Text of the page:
Analyzing the Evidence Exercises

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The path to racial equality in the United States has been long and uneven, with some data suggesting significant progress while other data indicates major unresolved obstacles to achieving a color-blind society. One area in which this discrepancy can be observed is racial representation. The figure below shows the number of African Americans elected to public office from 1970 to 2002.

African Americans Elected to Office

1.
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What is the overall trend in the number of African Americans elected to office over time?
2.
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More specifically, what is the rate of change in the absolute number of African Americans elected to office between 1970 and 2002?
One of the reasons why the presence of women and minorities in elected office is important is because it is linked to descriptive representation – whether elected officials “look like” the constituents they serve. Another type of representation is substantive, and involves the question of whether elected officials work to further the legislative policy interests of their constituents. Scholars have found that descriptive representation has a positive effect on the relationship between constituents and elected officials.i

A major consideration in modern congressional redistricting is ensuring racial representation by drawing districts that are made up of a majority of racial/ethnic minorities. Yet one consequence of this strategy may be a dilution of the aggregate influence of minorities in the legislature.ii One state that has been embroiled in redistricting controversy in recent years is Texas, which has a number of majority-minority congressional districts. Open this figure from a recent survey of Texas voters, which shows constituents’ satisfaction with their member of Congress.iii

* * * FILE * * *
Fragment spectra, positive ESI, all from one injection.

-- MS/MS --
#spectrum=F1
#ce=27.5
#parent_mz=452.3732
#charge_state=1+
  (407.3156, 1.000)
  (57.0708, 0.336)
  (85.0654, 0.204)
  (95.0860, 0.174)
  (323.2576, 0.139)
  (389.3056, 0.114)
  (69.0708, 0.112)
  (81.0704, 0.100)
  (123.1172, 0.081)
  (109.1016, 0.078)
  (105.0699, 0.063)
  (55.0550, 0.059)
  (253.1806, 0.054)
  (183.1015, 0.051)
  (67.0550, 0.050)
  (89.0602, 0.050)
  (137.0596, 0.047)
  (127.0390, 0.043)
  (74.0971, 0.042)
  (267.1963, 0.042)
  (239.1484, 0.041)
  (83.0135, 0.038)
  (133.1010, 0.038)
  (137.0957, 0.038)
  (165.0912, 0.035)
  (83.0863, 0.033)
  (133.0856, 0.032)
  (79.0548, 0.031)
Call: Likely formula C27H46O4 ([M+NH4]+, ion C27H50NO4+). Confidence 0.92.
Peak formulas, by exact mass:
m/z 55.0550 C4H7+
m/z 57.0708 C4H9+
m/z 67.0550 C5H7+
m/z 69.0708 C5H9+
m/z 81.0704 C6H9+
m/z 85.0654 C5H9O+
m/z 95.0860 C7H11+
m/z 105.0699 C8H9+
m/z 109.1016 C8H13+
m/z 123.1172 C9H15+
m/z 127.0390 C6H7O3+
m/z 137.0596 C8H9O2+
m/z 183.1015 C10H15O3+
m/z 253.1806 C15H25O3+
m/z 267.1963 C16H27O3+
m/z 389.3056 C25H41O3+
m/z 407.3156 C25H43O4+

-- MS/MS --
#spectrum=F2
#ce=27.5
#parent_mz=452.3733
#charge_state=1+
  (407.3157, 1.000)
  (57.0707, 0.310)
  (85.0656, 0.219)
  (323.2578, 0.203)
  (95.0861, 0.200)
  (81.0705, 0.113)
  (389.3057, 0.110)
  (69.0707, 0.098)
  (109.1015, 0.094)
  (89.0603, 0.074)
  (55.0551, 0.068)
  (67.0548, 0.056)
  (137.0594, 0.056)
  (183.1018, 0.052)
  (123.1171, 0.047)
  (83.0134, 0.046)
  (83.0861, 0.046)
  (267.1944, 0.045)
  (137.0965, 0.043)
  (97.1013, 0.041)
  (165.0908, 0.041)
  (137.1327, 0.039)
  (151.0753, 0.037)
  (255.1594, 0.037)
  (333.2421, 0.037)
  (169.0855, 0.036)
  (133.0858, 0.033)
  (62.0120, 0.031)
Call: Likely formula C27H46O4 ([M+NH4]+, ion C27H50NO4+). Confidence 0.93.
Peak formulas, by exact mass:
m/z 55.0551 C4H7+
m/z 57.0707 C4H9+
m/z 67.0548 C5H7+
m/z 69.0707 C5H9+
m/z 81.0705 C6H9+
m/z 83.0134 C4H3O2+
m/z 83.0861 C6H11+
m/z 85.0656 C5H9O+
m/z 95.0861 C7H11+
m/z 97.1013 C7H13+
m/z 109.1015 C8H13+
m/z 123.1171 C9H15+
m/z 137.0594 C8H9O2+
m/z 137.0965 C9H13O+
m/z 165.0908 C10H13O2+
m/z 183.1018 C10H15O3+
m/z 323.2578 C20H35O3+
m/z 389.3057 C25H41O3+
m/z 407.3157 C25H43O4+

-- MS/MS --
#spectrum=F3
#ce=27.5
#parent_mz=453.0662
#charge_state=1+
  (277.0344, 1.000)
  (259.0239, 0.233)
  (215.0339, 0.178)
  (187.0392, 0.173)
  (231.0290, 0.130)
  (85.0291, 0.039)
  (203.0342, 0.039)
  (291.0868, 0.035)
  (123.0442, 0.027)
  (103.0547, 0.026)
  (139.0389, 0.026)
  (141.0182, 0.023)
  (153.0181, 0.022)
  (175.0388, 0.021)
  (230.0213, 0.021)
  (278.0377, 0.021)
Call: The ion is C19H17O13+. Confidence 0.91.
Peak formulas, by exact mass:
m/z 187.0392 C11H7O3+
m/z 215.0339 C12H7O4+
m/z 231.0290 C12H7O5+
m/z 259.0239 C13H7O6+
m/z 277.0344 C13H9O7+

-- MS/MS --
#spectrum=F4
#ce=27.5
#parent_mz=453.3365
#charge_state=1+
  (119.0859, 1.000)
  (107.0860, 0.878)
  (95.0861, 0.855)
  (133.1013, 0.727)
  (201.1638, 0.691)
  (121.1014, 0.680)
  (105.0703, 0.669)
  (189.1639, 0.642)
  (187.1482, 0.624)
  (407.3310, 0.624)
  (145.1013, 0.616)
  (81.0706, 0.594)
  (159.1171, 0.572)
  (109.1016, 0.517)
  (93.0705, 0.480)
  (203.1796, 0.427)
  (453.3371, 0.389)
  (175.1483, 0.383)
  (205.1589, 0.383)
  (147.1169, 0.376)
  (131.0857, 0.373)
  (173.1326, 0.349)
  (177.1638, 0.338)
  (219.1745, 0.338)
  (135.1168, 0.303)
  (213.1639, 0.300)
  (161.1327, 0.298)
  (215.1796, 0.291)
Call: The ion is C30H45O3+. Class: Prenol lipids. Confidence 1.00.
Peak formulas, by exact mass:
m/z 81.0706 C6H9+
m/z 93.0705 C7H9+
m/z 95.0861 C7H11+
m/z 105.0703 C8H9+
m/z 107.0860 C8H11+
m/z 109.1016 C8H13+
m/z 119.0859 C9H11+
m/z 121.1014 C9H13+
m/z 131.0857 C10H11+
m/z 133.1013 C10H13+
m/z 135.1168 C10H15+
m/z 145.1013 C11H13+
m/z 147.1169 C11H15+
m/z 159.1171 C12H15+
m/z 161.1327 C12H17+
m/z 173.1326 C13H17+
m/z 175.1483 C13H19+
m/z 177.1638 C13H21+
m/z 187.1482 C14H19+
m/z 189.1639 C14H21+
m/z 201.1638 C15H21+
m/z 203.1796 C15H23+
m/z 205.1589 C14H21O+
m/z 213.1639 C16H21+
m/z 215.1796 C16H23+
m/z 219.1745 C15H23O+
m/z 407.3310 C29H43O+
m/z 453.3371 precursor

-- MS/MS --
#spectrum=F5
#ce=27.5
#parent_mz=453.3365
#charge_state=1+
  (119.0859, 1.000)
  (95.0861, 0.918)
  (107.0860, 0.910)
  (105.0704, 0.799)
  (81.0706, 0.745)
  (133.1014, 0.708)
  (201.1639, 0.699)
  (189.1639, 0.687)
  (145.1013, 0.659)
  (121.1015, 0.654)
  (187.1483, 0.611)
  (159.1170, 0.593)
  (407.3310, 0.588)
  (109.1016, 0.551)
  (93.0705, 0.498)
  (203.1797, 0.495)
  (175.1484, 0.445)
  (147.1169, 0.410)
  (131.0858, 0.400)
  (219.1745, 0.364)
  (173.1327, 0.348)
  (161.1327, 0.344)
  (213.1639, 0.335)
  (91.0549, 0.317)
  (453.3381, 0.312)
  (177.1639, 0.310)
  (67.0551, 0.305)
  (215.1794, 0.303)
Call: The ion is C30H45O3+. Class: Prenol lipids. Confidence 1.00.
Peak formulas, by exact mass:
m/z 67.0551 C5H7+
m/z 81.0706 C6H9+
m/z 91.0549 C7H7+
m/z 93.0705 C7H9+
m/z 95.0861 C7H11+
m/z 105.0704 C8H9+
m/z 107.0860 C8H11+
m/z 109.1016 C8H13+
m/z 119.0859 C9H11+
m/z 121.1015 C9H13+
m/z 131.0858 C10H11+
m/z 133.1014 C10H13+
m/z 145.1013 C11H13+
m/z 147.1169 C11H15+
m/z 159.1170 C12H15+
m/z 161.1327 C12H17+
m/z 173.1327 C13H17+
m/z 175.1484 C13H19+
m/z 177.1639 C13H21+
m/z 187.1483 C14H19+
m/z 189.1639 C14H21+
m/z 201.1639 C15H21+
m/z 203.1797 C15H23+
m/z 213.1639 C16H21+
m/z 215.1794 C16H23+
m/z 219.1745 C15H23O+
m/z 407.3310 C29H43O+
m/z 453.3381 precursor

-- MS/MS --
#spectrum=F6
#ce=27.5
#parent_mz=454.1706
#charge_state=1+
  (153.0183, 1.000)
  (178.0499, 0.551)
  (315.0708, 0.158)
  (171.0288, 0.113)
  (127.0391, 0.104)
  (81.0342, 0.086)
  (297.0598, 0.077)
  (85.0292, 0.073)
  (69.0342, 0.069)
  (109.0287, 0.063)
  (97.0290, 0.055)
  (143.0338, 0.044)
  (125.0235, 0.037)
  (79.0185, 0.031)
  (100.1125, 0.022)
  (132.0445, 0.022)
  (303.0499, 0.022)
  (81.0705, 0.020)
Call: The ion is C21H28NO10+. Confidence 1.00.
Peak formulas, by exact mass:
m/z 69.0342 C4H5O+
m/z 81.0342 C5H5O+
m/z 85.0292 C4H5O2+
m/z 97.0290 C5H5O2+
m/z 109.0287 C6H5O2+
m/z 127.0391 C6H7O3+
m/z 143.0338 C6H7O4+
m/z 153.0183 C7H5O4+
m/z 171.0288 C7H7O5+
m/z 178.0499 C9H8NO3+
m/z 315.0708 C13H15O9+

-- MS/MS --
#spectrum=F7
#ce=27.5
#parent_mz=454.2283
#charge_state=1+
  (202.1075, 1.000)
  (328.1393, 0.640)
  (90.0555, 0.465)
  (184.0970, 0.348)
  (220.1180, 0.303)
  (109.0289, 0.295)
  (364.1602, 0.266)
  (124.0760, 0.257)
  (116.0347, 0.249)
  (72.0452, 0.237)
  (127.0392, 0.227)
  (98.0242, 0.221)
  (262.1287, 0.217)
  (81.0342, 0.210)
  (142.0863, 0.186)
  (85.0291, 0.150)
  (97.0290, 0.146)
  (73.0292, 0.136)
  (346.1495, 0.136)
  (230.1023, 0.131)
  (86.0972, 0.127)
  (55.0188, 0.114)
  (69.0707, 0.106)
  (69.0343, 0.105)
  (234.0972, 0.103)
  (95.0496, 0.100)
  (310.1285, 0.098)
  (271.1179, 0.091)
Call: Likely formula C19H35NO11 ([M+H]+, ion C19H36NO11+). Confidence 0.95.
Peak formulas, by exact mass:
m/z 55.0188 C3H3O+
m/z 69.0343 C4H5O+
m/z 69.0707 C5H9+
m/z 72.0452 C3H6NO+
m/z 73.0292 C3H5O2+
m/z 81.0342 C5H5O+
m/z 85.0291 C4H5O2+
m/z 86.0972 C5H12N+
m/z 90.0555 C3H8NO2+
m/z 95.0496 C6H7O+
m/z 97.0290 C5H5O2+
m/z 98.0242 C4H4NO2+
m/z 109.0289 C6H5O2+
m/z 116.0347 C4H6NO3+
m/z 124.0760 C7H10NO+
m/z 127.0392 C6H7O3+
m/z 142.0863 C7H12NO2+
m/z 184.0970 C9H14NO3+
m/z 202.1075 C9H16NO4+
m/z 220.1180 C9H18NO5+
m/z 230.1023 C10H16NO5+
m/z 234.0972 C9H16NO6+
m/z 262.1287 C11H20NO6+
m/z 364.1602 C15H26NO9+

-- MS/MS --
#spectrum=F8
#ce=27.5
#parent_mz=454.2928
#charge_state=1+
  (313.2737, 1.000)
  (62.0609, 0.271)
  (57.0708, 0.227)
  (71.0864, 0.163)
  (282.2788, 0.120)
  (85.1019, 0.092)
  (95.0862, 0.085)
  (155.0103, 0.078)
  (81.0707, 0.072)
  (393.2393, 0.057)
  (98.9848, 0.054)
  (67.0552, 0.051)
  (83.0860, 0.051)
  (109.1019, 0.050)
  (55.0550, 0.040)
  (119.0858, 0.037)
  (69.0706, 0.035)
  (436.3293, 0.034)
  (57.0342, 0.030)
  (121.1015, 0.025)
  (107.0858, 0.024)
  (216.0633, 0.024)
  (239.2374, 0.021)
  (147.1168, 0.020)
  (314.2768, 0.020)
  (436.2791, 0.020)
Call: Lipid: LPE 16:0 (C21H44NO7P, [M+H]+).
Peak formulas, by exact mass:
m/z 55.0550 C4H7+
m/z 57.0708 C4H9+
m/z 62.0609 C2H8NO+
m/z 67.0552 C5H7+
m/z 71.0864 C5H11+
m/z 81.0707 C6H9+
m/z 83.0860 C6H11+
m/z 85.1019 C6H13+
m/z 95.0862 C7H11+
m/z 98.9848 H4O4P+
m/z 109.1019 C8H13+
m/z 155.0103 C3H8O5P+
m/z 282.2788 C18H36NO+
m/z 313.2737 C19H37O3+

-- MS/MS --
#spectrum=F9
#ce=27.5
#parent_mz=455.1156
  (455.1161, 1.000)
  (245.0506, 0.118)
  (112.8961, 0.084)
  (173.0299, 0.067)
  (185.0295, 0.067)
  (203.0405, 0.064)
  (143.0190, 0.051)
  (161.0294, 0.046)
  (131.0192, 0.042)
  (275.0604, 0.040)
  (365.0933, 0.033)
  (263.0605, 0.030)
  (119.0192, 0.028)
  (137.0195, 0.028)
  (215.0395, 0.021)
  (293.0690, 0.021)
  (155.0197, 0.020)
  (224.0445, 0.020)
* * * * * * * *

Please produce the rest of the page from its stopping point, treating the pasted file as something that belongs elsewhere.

3.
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Do citizens’ assessments of their representatives vary by race? If so, why might this be the case?
Congressional redistricting in Texas has been characterized by a great deal of partisanship, with recent rounds of line drawing controlled by the Republican majority in state government. While the U.S. Constitution protects the interests of racial minorities in the redistricting process, the Supreme Court has so far avoided protecting partisan and ideological minorities — which, in Texas, means Democrats and liberals.
4. How do you think the disparity in constitutional status between race and partisanship/ideology affects the representational experience of Texas voters?
5.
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Having observed the representational experience by race in the preceding figure, now look at this figure, which shows satisfaction among whites of varying political ideology. What pattern do you observe?
6. In what way does redistricting potentially cause this relationship?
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i Gay, Claudine. 2002. “Spirals of Trust? The Effect of Descriptive Representation on the Relationship between Citizens and Their Government.” American Journal of Political Science 46: 717-732. 

ii Lublin, David. 1999. The Paradox of Representation: Racial Gerrymandering and Minority Interests in Congress. Princeton, NJ: Princeton University Press. 

iii This and subsequent data are from Adam Myers, “The Polling Center: Race, Ideology, and Redistricting,” The Texas Tribune, 06/21/2011, www.texastribune.org/texas-redistricting/redistricting/polling-center-race-ideology-and-redistricting/ (accessed 2/22/12). 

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